Why Your Company’s Big Crisis Won’t be a Black Swan

Why Your Company’s Big Crisis Won’t be a Black Swan

Black Swan, Black Flies
In this new white paper, Beacon offers a fresh interpretation of – and partial corrective to – the popular ‘Black Swan Theory’ of Nassim Nicholas Taleb, in light of risk-related disasters at JPMorgan Chase, Sony, American Superconductor and Walmart.

Taleb’s best-selling book has taught business leaders to believe the greatest threat to their companies will be a black swan, an unpredictable extreme-impact event with the magnitude of a market crash or terrorist attack. By comparison, everyday risks seem like black flies: bothersome and persistent, but unlikely to cause calamity or collapse. However, this distinction is misguided. Though the consequences of routine risks may seem minimal – and therefore able to be ignored – their cumulative impact can be disastrous.

Risk mitigation experts, competitive intelligence professionals, and corporate investigators are often consulted after a crisis has occurred, by which time the worst damage is already done.

“In today’s global business environment, major corporations must continually recalibrate their risk assessments and innovation efforts amid the constant flux of political, economic and environmental factors,” says Beacon director John Powers. “Some events are true black swans, neither probable nor predictable. Yet in a surprising number of cases, businesses have conspicuously miscalculated and mismanaged well-known threats, or allowed seemingly minor risks to accumulate until they trigger a cascading failure.”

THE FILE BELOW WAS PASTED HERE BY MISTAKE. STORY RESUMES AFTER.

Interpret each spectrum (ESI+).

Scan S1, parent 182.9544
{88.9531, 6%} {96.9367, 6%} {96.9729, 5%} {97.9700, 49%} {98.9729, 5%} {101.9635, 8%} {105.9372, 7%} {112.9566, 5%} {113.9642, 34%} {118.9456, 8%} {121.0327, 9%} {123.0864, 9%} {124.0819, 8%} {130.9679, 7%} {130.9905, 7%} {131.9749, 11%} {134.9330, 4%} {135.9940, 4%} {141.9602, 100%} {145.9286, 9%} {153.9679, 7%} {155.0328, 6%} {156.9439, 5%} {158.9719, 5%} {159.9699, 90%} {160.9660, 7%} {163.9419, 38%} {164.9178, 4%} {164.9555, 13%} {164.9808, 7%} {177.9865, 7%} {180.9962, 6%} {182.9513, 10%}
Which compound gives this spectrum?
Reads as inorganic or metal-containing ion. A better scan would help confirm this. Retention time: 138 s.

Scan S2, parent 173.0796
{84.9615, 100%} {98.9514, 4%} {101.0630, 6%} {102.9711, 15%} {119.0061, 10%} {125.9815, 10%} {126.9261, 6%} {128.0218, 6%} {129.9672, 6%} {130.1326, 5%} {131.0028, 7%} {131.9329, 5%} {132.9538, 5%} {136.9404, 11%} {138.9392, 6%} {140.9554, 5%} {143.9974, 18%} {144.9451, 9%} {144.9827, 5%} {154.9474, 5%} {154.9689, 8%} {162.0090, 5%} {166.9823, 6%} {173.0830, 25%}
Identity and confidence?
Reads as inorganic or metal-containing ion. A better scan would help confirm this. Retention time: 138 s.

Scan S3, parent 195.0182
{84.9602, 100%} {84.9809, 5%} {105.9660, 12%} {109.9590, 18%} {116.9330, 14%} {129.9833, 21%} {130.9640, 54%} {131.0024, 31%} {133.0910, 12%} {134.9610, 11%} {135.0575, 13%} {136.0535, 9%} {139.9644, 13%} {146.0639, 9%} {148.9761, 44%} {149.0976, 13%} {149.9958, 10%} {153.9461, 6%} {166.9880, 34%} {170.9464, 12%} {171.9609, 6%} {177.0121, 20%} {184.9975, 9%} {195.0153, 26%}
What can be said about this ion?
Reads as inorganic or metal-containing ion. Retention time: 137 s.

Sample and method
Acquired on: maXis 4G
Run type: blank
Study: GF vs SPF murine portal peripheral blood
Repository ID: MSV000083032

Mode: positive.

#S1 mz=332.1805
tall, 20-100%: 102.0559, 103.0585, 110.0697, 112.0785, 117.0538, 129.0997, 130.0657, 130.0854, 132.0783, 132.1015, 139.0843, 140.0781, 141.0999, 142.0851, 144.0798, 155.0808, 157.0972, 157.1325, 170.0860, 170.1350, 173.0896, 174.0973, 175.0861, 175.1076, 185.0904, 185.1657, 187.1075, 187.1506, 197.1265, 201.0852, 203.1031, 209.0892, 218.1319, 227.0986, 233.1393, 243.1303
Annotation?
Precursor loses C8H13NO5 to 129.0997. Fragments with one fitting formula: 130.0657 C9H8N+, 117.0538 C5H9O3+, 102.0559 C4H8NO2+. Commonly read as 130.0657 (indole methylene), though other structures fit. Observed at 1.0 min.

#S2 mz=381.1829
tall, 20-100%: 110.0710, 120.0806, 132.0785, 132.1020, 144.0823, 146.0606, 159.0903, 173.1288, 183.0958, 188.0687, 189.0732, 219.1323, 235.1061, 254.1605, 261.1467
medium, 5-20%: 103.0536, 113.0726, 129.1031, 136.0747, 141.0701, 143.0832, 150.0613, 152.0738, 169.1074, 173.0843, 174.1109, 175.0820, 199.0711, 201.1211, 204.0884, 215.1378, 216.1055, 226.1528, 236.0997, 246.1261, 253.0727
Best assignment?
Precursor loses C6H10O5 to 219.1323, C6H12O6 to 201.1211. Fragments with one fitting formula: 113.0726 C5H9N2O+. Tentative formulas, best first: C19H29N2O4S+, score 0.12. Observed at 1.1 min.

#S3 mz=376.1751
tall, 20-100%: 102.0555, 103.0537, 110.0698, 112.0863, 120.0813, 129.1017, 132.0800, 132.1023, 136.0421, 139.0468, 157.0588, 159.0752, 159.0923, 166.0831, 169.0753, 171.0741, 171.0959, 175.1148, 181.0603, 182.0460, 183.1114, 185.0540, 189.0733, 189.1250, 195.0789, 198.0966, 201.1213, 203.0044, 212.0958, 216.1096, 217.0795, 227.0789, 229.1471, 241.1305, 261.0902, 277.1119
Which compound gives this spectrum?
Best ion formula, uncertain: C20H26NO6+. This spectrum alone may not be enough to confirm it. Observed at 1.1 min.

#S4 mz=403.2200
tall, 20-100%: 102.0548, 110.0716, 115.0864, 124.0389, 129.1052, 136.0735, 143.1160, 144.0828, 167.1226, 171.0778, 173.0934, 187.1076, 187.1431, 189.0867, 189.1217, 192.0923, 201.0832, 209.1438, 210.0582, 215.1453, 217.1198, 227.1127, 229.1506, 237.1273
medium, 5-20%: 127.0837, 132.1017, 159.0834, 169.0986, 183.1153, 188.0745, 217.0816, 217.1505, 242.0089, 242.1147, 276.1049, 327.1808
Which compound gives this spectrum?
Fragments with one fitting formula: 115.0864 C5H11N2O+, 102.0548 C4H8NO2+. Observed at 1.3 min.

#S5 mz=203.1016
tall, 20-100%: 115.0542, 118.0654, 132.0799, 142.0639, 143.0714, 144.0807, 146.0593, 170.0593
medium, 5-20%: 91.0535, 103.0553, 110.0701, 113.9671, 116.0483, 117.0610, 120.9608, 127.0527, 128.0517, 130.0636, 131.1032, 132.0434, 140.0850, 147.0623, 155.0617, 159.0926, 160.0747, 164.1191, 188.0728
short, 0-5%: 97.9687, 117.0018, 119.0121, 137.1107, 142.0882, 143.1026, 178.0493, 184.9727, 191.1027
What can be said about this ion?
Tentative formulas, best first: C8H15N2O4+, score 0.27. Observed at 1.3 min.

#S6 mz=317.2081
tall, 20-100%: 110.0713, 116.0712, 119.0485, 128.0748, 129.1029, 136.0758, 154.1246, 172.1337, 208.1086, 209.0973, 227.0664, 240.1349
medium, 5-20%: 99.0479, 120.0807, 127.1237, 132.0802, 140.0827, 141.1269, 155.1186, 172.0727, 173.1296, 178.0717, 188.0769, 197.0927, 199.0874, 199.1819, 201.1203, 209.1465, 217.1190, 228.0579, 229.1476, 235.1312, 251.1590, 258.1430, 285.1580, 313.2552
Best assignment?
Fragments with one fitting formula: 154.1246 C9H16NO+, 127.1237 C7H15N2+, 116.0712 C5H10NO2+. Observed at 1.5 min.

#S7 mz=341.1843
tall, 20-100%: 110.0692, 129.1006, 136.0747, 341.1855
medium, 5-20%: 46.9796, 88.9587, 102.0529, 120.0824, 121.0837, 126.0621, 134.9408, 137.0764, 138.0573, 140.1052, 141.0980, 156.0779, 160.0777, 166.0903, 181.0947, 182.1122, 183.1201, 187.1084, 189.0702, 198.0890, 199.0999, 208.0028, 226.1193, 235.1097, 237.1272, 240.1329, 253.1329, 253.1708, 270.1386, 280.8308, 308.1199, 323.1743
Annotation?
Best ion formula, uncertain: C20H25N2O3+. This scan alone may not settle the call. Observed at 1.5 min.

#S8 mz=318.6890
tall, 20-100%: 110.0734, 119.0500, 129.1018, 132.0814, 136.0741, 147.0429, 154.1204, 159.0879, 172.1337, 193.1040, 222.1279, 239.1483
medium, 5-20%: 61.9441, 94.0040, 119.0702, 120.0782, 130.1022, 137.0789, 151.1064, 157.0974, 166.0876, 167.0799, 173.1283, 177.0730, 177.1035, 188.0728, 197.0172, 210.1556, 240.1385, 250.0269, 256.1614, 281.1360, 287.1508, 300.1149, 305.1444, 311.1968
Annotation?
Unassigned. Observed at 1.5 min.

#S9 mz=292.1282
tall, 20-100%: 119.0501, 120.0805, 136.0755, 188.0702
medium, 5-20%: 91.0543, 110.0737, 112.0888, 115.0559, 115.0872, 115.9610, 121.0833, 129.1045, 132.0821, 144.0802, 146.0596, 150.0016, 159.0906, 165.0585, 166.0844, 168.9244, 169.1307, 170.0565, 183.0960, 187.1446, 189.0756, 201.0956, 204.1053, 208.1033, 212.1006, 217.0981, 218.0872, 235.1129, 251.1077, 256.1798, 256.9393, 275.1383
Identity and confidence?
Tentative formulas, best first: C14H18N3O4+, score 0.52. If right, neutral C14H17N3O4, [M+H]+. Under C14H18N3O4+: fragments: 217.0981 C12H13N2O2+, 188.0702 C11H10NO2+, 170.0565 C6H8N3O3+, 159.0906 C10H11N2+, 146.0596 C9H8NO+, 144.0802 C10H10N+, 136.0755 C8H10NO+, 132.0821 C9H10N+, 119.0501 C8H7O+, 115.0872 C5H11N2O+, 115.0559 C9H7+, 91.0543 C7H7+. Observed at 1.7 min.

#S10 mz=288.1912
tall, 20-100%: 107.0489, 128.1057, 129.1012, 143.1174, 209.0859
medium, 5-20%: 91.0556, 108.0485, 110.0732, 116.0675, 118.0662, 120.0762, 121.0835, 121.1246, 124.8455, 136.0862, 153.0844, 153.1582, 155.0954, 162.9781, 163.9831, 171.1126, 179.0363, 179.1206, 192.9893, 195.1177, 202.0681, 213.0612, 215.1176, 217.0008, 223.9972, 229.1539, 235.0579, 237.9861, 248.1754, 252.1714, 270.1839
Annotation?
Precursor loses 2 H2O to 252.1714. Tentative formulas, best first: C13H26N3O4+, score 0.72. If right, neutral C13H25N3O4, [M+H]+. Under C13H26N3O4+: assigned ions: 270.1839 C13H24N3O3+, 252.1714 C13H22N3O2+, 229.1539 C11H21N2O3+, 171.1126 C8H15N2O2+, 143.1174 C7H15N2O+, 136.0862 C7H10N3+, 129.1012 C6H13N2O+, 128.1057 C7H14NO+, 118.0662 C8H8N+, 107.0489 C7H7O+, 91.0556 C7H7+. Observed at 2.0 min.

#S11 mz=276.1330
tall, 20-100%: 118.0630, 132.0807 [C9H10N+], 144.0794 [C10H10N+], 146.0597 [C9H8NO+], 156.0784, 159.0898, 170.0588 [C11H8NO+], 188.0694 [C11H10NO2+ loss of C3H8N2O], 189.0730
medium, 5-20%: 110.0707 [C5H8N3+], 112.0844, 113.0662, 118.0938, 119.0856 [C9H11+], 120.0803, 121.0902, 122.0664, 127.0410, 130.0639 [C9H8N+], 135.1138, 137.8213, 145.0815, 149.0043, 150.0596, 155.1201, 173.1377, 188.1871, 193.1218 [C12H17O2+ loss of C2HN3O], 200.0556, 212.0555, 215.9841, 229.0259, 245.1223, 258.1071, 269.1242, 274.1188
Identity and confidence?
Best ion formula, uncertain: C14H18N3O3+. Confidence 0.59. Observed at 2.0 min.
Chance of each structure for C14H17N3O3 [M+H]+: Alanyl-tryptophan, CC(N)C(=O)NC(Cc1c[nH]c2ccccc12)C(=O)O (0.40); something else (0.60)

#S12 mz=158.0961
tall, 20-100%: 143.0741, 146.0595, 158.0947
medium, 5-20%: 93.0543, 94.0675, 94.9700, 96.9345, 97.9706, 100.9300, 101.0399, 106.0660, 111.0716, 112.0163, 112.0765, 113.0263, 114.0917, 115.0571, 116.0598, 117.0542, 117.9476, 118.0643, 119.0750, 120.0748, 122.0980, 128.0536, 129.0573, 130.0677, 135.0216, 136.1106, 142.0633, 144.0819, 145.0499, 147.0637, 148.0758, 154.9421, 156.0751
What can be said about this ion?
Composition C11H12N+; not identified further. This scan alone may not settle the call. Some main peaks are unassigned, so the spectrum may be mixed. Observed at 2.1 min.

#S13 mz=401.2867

Distant disasters ripple through supply chains and counterparty contracts, revealing the globalized economy to be a daisy chain of interlinked vulnerabilities. Yet many executives, analysts and corporate investigators continue to perceive business risks as either random singularities or isolated irritants. Why do they search for a swan, instead of seeing the swarm?

 

Download a complete PDF copy of the report here.

 

A version of this report was published in Competitive Intelligence Magazine (January/March 2013).

About the Author: John Powers is director of Beacon Investigative Solutions and Beacon Strategic Advisors. His articles on competitive intelligence, corporate investigation and related matters have appeared in Huffington Post, AOL Money & Finance, Competitive Intelligence Magazine and The Legal Investigator. Email him at jpowers@beaconinvestigation.com or follow him on Google and at @JohnPowersPI.

About Beacon: Beacon Investigative Solutions advises business clients, law firms, and government agencies on corporate intelligence, investigations, and risk mitigation.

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